It has now been discovered that an alumina base support combined with certain promoters exhibits increased resistance to sulfate poisoning, thus providing significantly longer service life than catalysts heretofore employed.

BRIEF SUMMARY OF THE INVENTION An improved catalyst is provided for the conversion of organic sulfur components of industrial off-gases to easily removable compounds. The catalysts consist of an alumina base support possessing a surface area in excess of about 10 m /g. The support is combined with at least one promoter selected from calcium, strontium, magnesium, zinc, cadmium, barium and molybdenum wherein the promoter is present in an amount at least about 0.1 percent by weight of the catalyst. The catalytic conversion of the organic sulfur components is accomplished at temperatures between about and 400 C, preferably between about 200 and 400 C, and the improved catalysts provide extended service life and high resistance to sulfate poisoning.

BRIEF DESCRIPTION OF THE DRAWING The FIGURE shows a comparison between the relative activities of the improved catalysts and prior art catalysts employed for the catalystic conversion of organic sulfur components of industrial off-gases, as a function of sulfate accumulation on their surface.

DETAILED DESCRIPTION OF THE INVENTION This invention relates to the catalytic conversion of organic sulfur components of industrial off-gases to easily recoverable compounds. More particularly, it concerns the utilization of improved alumina base catalysts resistant to sulfate poisoning for the catalytic conversion of organic sulfur components of industrial off-gases.

Under the term of industrial off-gas for the purposes of the present invention, by-product gases are understood which contain organic sulfur components.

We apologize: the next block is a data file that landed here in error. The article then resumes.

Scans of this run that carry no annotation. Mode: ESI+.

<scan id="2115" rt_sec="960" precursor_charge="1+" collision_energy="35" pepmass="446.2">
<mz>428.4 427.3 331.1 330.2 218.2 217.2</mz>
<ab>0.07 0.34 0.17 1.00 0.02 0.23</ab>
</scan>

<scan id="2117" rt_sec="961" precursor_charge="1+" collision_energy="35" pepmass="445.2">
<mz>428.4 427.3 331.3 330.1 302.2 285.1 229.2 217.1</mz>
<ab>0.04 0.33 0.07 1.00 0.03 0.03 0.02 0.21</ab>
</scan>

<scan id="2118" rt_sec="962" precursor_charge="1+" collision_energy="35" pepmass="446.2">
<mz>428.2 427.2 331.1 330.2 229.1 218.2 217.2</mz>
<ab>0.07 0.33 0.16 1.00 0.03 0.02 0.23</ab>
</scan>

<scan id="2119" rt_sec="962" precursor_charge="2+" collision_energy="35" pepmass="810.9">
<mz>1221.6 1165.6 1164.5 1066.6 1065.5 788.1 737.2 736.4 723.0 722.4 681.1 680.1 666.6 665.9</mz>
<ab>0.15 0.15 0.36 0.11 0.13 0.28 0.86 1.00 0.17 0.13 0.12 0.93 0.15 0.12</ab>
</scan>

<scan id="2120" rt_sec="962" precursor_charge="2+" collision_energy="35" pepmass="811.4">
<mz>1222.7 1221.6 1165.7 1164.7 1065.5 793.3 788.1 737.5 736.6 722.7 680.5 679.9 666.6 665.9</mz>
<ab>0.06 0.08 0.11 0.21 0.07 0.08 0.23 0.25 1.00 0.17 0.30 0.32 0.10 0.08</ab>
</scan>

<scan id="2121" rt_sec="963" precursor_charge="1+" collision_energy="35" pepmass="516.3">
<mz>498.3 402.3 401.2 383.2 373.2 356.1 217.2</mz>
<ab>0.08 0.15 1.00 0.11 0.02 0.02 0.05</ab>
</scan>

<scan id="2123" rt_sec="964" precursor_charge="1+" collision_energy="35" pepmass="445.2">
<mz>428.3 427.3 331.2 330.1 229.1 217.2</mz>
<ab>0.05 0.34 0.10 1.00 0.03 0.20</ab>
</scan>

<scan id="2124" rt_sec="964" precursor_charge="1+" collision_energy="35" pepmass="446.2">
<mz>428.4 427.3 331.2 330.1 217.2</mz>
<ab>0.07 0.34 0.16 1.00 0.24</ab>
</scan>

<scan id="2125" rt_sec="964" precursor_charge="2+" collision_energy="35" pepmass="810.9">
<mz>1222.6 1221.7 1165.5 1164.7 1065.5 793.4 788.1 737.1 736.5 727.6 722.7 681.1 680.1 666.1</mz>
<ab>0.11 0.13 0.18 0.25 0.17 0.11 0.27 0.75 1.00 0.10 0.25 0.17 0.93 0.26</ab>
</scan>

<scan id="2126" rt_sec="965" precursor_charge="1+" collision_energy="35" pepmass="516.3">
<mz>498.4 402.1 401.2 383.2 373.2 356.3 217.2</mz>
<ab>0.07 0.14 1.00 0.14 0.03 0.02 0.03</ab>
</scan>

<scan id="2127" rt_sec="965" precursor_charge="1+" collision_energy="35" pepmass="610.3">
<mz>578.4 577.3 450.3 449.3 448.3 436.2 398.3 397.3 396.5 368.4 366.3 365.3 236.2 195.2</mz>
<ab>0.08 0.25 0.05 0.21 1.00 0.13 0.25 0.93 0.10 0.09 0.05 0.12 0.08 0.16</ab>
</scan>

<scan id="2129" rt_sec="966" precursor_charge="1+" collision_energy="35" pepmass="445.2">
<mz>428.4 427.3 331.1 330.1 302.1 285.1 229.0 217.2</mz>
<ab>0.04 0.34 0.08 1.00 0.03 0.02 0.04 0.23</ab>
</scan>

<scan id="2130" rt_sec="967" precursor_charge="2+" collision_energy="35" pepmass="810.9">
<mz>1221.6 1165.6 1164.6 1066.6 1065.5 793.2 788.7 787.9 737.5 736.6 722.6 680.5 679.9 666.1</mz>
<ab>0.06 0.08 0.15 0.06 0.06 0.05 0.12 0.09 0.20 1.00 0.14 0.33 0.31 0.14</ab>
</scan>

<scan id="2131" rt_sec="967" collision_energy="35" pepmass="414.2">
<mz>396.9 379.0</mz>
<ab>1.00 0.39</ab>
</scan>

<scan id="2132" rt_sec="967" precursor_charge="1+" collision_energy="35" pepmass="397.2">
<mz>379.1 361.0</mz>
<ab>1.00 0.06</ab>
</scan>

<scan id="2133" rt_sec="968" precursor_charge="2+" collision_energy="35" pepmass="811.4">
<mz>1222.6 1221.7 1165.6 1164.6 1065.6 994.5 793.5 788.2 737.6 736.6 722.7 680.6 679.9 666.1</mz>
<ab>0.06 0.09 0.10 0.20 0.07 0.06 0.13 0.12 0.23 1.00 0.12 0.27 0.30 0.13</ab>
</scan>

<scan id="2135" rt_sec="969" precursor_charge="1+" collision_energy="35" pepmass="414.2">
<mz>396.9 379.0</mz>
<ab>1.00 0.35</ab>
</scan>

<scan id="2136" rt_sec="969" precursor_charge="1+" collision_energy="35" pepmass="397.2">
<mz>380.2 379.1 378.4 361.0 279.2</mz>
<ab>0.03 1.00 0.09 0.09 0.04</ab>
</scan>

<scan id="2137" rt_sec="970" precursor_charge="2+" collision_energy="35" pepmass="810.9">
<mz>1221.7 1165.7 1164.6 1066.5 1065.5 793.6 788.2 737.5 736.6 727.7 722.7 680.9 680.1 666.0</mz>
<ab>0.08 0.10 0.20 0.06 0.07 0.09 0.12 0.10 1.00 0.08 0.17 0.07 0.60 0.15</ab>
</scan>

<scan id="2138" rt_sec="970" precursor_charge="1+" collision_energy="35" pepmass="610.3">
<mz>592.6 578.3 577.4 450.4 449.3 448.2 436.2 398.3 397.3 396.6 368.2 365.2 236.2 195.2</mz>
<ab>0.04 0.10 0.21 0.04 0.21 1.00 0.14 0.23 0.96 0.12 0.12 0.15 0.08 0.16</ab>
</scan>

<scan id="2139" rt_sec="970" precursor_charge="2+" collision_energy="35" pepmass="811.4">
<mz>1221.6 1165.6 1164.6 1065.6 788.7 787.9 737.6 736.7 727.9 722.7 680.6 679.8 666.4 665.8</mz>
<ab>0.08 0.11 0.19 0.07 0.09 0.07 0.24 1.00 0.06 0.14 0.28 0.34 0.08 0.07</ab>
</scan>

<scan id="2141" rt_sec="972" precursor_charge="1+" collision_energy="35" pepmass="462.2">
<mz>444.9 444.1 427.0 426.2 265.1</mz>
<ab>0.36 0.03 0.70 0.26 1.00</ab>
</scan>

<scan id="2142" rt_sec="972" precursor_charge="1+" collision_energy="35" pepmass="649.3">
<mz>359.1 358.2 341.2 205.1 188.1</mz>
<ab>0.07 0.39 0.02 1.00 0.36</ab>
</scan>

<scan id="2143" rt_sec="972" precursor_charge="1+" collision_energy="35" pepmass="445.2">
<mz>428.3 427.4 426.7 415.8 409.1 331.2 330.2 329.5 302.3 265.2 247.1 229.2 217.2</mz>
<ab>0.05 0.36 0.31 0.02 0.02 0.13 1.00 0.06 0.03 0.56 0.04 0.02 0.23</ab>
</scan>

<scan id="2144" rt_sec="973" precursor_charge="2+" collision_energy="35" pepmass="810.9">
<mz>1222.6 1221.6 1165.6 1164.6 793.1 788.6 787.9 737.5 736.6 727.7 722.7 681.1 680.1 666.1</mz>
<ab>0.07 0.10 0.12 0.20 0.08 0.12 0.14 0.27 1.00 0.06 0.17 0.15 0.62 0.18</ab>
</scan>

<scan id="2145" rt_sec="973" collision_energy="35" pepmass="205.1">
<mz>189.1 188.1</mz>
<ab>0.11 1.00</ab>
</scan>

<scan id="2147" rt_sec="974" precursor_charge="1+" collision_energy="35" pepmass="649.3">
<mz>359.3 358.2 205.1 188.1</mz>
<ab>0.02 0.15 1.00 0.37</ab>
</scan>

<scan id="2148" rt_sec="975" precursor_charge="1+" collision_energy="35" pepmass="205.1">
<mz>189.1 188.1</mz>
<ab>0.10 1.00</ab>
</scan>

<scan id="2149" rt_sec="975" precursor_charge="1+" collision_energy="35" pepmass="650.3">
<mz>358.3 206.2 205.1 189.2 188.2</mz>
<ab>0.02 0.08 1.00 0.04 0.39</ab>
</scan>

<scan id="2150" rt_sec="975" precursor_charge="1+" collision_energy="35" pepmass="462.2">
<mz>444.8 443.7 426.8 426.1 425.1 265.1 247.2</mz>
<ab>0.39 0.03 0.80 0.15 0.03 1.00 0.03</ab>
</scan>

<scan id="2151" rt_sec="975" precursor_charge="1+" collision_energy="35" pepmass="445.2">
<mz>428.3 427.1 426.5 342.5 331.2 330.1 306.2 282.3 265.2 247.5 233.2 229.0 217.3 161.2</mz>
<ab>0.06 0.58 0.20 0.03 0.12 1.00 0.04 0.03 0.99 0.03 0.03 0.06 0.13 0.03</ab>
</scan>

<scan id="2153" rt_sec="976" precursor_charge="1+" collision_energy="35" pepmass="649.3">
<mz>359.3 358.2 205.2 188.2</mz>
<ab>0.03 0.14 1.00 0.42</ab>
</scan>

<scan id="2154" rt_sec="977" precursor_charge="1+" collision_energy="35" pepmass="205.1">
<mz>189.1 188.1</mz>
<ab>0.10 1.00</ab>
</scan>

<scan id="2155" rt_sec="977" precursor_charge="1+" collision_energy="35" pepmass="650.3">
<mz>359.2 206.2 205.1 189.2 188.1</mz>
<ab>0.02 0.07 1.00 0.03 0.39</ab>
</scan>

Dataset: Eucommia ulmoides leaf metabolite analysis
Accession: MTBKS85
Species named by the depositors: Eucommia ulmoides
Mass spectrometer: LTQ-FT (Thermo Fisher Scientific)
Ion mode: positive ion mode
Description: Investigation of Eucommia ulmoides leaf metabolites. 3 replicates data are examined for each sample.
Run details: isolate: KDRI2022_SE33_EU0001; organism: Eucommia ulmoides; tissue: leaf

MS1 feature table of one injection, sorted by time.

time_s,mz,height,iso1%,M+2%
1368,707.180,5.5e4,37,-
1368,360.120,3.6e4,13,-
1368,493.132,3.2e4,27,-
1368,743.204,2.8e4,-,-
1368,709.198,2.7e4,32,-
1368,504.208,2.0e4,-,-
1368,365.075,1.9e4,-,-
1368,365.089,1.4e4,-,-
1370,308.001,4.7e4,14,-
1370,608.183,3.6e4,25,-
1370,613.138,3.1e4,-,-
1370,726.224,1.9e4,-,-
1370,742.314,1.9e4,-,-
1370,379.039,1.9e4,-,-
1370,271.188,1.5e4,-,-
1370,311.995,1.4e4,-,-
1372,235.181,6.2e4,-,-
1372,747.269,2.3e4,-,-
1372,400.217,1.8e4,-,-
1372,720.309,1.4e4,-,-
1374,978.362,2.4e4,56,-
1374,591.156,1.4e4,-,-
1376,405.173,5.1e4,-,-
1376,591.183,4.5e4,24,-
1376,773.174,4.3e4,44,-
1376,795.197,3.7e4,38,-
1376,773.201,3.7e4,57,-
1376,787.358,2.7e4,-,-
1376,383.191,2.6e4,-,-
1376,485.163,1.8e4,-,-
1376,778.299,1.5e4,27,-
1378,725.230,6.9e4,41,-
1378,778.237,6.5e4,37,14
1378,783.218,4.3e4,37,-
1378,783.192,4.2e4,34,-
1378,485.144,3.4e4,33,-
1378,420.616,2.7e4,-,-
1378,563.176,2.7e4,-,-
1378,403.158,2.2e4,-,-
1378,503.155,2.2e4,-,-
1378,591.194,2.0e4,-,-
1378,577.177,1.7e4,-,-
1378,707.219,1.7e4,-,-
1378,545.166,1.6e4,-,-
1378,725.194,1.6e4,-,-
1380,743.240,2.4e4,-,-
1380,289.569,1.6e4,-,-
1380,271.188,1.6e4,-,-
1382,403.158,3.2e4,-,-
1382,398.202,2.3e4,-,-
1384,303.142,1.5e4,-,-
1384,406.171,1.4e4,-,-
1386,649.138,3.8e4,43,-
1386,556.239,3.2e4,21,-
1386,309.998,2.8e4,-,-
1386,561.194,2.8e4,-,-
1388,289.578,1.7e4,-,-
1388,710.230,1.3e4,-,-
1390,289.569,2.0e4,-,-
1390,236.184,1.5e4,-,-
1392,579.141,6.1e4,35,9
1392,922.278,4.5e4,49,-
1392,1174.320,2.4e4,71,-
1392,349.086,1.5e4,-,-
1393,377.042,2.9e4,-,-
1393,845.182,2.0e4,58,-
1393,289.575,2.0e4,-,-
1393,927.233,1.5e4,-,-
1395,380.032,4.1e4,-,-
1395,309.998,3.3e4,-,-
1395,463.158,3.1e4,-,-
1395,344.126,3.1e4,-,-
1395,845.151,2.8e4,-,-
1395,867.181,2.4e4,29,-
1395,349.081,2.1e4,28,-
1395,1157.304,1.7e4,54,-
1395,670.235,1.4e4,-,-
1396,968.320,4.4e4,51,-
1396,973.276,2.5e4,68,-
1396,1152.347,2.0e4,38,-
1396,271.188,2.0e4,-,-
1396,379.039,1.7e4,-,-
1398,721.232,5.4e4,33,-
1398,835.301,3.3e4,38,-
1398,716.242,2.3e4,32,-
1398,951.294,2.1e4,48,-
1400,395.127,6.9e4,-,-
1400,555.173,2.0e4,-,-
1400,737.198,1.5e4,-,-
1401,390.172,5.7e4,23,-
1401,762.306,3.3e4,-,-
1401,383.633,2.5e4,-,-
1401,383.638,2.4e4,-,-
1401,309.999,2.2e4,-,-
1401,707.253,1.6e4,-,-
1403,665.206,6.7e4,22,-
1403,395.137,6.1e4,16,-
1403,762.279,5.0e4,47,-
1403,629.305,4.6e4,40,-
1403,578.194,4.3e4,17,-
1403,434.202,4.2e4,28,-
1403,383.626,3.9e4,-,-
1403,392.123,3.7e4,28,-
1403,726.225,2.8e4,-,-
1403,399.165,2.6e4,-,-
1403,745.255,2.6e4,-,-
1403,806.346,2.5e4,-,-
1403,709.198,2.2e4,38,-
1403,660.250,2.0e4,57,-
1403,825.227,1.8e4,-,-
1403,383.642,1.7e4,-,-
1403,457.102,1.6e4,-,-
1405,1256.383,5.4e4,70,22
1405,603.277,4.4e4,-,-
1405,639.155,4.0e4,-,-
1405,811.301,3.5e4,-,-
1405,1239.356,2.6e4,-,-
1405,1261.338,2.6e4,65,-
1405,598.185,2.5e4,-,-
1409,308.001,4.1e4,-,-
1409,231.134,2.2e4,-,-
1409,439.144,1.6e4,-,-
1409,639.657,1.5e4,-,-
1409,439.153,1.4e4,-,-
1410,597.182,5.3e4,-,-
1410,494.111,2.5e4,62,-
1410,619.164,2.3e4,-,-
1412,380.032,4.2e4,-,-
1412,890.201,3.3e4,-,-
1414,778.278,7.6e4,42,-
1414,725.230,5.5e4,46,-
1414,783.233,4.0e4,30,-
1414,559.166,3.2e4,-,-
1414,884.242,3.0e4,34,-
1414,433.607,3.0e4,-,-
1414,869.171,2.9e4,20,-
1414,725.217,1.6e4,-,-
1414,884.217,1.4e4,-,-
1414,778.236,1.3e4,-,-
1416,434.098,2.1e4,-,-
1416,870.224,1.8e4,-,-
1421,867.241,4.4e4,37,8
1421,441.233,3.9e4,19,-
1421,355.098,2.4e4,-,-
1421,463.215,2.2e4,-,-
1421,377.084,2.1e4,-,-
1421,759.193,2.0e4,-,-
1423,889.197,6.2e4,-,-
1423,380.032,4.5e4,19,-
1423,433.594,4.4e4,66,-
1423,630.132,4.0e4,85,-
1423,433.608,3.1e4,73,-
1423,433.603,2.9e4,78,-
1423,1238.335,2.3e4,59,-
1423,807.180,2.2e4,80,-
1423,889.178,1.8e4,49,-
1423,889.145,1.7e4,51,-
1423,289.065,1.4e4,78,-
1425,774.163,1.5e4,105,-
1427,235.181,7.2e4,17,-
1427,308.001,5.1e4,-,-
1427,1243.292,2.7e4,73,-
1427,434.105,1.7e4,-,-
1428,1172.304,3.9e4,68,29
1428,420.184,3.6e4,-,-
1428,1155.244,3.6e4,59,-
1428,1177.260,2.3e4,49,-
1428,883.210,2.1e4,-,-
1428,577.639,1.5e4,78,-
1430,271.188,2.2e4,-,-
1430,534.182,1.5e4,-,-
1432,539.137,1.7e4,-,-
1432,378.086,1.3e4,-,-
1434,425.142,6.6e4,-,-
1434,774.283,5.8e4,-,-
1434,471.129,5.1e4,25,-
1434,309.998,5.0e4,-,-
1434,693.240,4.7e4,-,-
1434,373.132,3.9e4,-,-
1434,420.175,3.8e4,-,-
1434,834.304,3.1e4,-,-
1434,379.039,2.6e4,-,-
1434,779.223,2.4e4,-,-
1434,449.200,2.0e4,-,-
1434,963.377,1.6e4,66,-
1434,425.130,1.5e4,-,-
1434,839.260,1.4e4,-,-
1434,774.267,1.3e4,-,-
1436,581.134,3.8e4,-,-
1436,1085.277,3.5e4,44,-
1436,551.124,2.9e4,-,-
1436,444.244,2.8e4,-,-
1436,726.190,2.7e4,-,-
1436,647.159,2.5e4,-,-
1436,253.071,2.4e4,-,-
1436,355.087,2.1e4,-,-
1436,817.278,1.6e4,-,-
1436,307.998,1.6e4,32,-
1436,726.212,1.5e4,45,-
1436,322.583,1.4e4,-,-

The expression organic sulfur components refers to organic sulfur compounds represented by the structures of R-S R-OS, R-Sl-l and R-S-R, where R is carbon or a hydrocarbon. Typical examples of these compounds include carbonyl sulfide (COS), carbon disulfide (CS mercaptans. The term catalytic conversion as used herein refers to reactions such as COS H O (vapor) H S +CO 2H S S ZH O 35 2COS S0 2CO 35 wherein conversion of the organic sulfur contaminants to CO S and/or H 8 is accomplished by contact with the improved catalysts of the present invention.

While the well-known Claus process, employed to treat sulfur components removed from sour natural gases, is the main source of off-gases containing these organic sulfur components, the improved catalysts of the present invention can be successfully employed for any desulfurization process where the goal is to convert COS and/or CS to CO and S or H 8. Thus, for example, the improved catalysts can be used with good results in the desulfurization of crude petroleum hydrocarbons, provided the desulfurization off-gases contain, for example, COS and/or CS For simplicity and better understanding, the utilization of the improved catalysts will be described in detail with regard to Claus process off-gases without, however, intending to limit the scope of such utilization to Claus-process off-gases alone.